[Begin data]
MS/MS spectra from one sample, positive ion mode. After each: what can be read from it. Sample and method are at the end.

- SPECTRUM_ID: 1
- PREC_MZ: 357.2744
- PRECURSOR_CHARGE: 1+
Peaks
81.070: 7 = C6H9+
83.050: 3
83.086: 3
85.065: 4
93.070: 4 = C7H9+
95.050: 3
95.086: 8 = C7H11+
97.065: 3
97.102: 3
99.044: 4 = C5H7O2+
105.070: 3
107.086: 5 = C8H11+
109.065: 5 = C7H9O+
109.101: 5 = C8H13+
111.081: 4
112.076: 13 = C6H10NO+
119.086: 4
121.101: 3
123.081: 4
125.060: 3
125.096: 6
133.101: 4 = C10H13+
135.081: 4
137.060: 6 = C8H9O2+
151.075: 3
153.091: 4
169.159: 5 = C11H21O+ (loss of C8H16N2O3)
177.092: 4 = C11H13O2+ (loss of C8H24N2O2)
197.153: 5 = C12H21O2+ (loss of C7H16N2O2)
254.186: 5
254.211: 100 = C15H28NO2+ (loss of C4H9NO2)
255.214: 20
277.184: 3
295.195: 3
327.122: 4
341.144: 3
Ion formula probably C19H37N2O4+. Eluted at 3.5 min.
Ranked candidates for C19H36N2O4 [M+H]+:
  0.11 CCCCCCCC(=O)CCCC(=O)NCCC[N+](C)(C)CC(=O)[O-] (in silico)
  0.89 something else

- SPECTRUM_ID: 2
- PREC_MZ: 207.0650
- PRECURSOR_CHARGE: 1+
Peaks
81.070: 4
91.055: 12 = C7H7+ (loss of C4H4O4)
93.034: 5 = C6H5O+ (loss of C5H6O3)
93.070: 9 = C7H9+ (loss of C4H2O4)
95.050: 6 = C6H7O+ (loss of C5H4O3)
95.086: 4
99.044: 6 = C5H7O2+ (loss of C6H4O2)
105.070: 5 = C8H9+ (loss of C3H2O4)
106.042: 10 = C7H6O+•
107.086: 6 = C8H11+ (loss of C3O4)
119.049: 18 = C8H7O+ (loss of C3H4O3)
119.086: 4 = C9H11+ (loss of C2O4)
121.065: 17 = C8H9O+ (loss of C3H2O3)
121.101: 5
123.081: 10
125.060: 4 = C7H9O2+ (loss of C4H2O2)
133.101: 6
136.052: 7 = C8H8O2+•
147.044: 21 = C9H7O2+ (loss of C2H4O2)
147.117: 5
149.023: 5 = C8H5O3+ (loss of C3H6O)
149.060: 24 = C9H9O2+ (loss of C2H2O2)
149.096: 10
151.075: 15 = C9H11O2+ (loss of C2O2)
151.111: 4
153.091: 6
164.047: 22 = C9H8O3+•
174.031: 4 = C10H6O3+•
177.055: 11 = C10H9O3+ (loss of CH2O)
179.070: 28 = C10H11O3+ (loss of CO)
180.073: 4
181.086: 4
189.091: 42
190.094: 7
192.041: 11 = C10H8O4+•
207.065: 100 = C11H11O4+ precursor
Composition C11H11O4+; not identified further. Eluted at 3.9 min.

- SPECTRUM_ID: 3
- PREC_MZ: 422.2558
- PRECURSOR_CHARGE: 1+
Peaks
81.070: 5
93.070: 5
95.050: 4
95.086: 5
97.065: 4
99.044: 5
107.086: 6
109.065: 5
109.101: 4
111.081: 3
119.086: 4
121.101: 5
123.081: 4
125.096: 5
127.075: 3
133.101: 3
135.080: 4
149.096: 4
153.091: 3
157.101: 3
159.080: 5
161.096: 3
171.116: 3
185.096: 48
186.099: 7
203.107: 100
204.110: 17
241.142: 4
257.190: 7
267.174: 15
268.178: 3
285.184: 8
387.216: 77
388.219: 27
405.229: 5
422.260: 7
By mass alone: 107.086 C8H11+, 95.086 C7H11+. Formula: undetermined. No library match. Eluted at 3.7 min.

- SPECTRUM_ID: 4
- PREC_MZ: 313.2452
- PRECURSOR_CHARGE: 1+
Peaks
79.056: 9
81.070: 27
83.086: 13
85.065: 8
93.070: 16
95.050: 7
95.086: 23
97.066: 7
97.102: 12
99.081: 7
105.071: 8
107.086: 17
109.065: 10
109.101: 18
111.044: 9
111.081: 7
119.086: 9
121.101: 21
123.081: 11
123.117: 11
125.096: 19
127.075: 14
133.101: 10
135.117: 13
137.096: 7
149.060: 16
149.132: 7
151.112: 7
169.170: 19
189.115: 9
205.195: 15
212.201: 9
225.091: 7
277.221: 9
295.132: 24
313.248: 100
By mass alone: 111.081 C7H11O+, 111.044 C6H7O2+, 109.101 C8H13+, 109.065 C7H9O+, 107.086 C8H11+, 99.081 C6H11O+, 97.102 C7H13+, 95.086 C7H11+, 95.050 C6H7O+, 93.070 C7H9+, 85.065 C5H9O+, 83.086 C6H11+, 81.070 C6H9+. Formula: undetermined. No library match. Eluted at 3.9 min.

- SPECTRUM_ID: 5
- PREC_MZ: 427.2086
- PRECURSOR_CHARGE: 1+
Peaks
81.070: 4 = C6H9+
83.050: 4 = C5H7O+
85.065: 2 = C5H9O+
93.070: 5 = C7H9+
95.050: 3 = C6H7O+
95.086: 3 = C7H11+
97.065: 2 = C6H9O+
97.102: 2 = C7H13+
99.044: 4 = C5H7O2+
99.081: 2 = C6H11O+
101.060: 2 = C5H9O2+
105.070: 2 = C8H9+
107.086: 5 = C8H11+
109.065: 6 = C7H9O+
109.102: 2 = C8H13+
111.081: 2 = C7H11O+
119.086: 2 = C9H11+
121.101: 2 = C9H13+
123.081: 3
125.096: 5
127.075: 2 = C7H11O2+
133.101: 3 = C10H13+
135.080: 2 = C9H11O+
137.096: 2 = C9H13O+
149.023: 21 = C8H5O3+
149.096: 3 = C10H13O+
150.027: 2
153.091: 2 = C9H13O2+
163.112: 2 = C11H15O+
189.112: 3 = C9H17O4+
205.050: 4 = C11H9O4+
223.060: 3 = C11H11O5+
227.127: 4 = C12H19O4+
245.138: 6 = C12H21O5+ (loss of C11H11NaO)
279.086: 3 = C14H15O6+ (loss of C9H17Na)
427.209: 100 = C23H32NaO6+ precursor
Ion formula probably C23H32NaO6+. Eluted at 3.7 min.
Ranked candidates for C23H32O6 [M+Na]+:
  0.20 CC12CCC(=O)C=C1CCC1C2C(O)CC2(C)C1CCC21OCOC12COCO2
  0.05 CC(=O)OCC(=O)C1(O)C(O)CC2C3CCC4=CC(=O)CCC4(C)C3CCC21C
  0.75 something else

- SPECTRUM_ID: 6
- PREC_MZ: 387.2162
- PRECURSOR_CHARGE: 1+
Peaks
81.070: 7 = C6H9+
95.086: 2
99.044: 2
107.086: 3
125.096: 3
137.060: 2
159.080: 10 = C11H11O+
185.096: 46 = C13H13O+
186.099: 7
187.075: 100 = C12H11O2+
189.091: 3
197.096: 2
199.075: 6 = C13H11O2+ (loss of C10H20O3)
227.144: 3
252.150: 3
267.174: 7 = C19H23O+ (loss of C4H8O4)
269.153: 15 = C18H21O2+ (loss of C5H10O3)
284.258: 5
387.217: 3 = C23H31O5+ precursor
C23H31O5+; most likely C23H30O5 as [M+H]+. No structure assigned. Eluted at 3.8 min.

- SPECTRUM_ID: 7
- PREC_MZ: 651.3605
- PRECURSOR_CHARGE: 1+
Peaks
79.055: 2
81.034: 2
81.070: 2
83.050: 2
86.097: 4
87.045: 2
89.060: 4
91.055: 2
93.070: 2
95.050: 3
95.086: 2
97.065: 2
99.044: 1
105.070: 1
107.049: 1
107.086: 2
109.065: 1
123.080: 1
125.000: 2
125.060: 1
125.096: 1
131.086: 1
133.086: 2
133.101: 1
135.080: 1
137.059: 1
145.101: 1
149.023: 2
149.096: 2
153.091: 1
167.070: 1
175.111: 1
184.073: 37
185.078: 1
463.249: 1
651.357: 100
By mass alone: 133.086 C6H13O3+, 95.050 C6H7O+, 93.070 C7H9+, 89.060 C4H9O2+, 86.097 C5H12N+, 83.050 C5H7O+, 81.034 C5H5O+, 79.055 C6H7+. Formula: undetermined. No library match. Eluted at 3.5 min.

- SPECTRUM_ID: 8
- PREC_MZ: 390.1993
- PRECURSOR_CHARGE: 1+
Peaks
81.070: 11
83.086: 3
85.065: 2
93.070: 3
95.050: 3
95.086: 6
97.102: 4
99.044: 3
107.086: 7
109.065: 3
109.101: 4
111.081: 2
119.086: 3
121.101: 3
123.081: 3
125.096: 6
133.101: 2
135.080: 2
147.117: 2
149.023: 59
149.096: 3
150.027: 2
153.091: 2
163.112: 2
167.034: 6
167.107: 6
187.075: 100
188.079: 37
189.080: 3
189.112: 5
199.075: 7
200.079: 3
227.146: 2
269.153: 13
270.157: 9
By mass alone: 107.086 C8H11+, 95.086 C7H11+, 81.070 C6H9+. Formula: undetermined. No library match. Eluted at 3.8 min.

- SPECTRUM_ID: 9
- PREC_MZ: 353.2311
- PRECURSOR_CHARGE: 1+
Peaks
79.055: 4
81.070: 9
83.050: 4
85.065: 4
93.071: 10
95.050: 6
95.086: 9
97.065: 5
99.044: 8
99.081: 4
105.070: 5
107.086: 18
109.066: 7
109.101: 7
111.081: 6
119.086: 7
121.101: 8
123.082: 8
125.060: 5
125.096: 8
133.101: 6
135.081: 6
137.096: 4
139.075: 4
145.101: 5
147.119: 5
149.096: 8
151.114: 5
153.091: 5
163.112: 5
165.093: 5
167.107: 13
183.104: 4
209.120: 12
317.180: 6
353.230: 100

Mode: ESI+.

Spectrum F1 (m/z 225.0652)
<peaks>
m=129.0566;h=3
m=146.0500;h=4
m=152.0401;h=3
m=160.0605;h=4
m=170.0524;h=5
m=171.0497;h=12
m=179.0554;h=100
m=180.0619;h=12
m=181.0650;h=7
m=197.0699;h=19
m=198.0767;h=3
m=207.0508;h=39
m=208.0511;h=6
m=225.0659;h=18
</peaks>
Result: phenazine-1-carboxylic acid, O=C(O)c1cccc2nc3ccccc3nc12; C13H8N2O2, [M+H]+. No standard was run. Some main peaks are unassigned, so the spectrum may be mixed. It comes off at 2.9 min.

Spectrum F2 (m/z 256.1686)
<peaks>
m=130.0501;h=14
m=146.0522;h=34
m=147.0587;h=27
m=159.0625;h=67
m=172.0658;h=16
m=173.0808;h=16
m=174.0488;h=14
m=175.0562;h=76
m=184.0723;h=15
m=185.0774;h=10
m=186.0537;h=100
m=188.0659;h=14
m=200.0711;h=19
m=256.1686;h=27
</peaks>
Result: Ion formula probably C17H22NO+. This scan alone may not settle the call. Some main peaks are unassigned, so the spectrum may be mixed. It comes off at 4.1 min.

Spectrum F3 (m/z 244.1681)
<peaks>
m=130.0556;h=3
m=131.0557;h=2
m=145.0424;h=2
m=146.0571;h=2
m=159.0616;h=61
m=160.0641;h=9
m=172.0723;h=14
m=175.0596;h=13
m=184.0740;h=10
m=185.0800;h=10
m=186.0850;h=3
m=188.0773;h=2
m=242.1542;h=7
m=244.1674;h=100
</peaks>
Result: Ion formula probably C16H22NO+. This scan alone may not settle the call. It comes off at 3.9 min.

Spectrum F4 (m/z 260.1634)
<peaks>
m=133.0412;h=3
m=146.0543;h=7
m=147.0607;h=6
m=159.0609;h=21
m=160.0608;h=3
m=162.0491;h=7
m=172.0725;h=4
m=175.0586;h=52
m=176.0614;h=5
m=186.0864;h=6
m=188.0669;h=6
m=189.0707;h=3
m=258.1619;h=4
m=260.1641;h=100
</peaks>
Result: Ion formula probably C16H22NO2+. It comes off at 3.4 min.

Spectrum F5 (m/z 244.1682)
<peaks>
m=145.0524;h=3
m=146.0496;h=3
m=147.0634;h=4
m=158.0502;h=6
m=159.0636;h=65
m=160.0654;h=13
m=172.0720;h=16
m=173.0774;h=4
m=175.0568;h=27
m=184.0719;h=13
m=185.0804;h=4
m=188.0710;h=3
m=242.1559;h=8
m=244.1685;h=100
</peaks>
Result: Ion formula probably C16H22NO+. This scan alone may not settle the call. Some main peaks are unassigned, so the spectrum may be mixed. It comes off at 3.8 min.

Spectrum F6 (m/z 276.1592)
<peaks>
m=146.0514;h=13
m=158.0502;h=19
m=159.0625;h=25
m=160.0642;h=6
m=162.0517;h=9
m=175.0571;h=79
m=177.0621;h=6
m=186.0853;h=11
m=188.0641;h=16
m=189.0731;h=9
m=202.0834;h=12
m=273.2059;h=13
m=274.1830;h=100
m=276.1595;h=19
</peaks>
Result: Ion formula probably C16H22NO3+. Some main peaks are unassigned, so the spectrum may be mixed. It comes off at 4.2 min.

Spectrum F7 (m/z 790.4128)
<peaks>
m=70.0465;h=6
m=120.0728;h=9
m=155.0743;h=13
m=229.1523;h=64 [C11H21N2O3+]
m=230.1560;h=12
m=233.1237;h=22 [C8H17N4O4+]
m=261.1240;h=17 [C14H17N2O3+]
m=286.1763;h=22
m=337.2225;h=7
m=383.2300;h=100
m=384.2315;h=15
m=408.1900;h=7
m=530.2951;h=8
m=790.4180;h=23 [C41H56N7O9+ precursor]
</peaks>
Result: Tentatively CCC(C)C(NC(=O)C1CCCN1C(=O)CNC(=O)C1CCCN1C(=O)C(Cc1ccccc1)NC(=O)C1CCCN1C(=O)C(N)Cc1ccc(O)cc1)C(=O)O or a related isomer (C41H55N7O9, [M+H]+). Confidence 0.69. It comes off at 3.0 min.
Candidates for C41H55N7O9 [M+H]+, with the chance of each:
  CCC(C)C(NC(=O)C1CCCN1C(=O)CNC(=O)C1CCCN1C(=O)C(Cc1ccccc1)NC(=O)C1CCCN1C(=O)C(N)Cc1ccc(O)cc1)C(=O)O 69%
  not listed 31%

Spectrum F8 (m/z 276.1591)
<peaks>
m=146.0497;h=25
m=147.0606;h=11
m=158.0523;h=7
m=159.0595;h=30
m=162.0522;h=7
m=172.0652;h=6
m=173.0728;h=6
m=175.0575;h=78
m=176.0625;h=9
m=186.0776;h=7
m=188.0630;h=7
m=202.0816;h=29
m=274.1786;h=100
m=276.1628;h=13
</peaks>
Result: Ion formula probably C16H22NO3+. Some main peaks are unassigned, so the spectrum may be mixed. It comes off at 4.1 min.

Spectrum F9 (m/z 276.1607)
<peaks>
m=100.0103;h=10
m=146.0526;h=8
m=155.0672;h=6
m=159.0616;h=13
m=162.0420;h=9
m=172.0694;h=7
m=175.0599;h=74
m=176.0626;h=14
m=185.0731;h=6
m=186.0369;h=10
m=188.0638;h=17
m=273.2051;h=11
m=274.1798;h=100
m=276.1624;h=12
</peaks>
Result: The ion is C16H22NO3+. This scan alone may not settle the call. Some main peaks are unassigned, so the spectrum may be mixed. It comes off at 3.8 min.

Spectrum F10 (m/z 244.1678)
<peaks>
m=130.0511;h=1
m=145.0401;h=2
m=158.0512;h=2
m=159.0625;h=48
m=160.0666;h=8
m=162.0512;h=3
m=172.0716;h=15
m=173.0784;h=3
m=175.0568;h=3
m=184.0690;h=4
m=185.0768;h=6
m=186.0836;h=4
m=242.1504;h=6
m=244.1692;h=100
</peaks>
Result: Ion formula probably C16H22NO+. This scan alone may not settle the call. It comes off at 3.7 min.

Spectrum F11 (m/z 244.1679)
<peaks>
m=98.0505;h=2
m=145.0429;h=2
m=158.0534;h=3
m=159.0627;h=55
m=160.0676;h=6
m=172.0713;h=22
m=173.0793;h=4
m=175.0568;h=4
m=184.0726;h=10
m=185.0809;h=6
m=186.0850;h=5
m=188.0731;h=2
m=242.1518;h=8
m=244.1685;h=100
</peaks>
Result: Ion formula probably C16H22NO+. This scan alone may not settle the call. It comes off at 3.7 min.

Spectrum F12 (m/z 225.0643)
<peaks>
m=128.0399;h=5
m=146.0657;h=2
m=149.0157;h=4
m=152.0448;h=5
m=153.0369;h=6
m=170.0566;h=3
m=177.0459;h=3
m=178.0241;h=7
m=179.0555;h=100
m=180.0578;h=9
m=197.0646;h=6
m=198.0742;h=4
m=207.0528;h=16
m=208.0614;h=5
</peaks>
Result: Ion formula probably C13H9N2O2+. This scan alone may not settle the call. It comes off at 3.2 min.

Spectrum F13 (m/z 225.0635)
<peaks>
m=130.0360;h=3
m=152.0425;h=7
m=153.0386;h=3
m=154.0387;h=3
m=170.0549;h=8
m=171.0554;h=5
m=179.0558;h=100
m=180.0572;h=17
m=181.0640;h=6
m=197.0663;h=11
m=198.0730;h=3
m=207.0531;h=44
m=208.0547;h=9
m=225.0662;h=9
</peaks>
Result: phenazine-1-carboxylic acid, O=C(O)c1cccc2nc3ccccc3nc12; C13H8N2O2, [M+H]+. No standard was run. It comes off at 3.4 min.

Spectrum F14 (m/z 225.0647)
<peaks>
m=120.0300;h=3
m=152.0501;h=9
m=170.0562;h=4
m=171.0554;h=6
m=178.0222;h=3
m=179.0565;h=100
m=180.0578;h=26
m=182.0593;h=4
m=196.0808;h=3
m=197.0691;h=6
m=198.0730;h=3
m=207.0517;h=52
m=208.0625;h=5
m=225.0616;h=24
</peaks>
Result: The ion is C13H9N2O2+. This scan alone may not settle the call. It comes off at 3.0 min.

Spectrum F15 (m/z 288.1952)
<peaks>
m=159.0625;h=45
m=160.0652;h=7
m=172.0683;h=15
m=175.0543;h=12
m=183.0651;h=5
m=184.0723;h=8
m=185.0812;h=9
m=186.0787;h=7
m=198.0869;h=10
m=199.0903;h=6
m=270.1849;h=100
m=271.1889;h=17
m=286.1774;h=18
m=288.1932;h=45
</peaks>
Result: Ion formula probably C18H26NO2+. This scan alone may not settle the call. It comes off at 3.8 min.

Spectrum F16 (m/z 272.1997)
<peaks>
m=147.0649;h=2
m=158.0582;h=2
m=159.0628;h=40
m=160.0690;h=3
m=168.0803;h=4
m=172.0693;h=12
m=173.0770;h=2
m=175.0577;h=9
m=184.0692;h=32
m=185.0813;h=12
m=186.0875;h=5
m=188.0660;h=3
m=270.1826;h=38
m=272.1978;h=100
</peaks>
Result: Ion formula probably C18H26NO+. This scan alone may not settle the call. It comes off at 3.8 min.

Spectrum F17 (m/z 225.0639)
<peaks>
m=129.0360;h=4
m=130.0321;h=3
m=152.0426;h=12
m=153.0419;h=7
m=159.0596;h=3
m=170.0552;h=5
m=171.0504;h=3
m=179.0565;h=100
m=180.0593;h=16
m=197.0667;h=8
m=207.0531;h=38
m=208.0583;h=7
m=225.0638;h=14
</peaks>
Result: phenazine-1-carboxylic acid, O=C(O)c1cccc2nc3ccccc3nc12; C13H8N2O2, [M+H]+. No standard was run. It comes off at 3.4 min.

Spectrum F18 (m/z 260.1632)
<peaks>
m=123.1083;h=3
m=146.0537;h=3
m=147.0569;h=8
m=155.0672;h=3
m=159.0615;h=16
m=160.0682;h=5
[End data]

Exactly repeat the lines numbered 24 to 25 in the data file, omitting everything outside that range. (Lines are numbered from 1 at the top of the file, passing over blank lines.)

123.081: 4
125.060: 3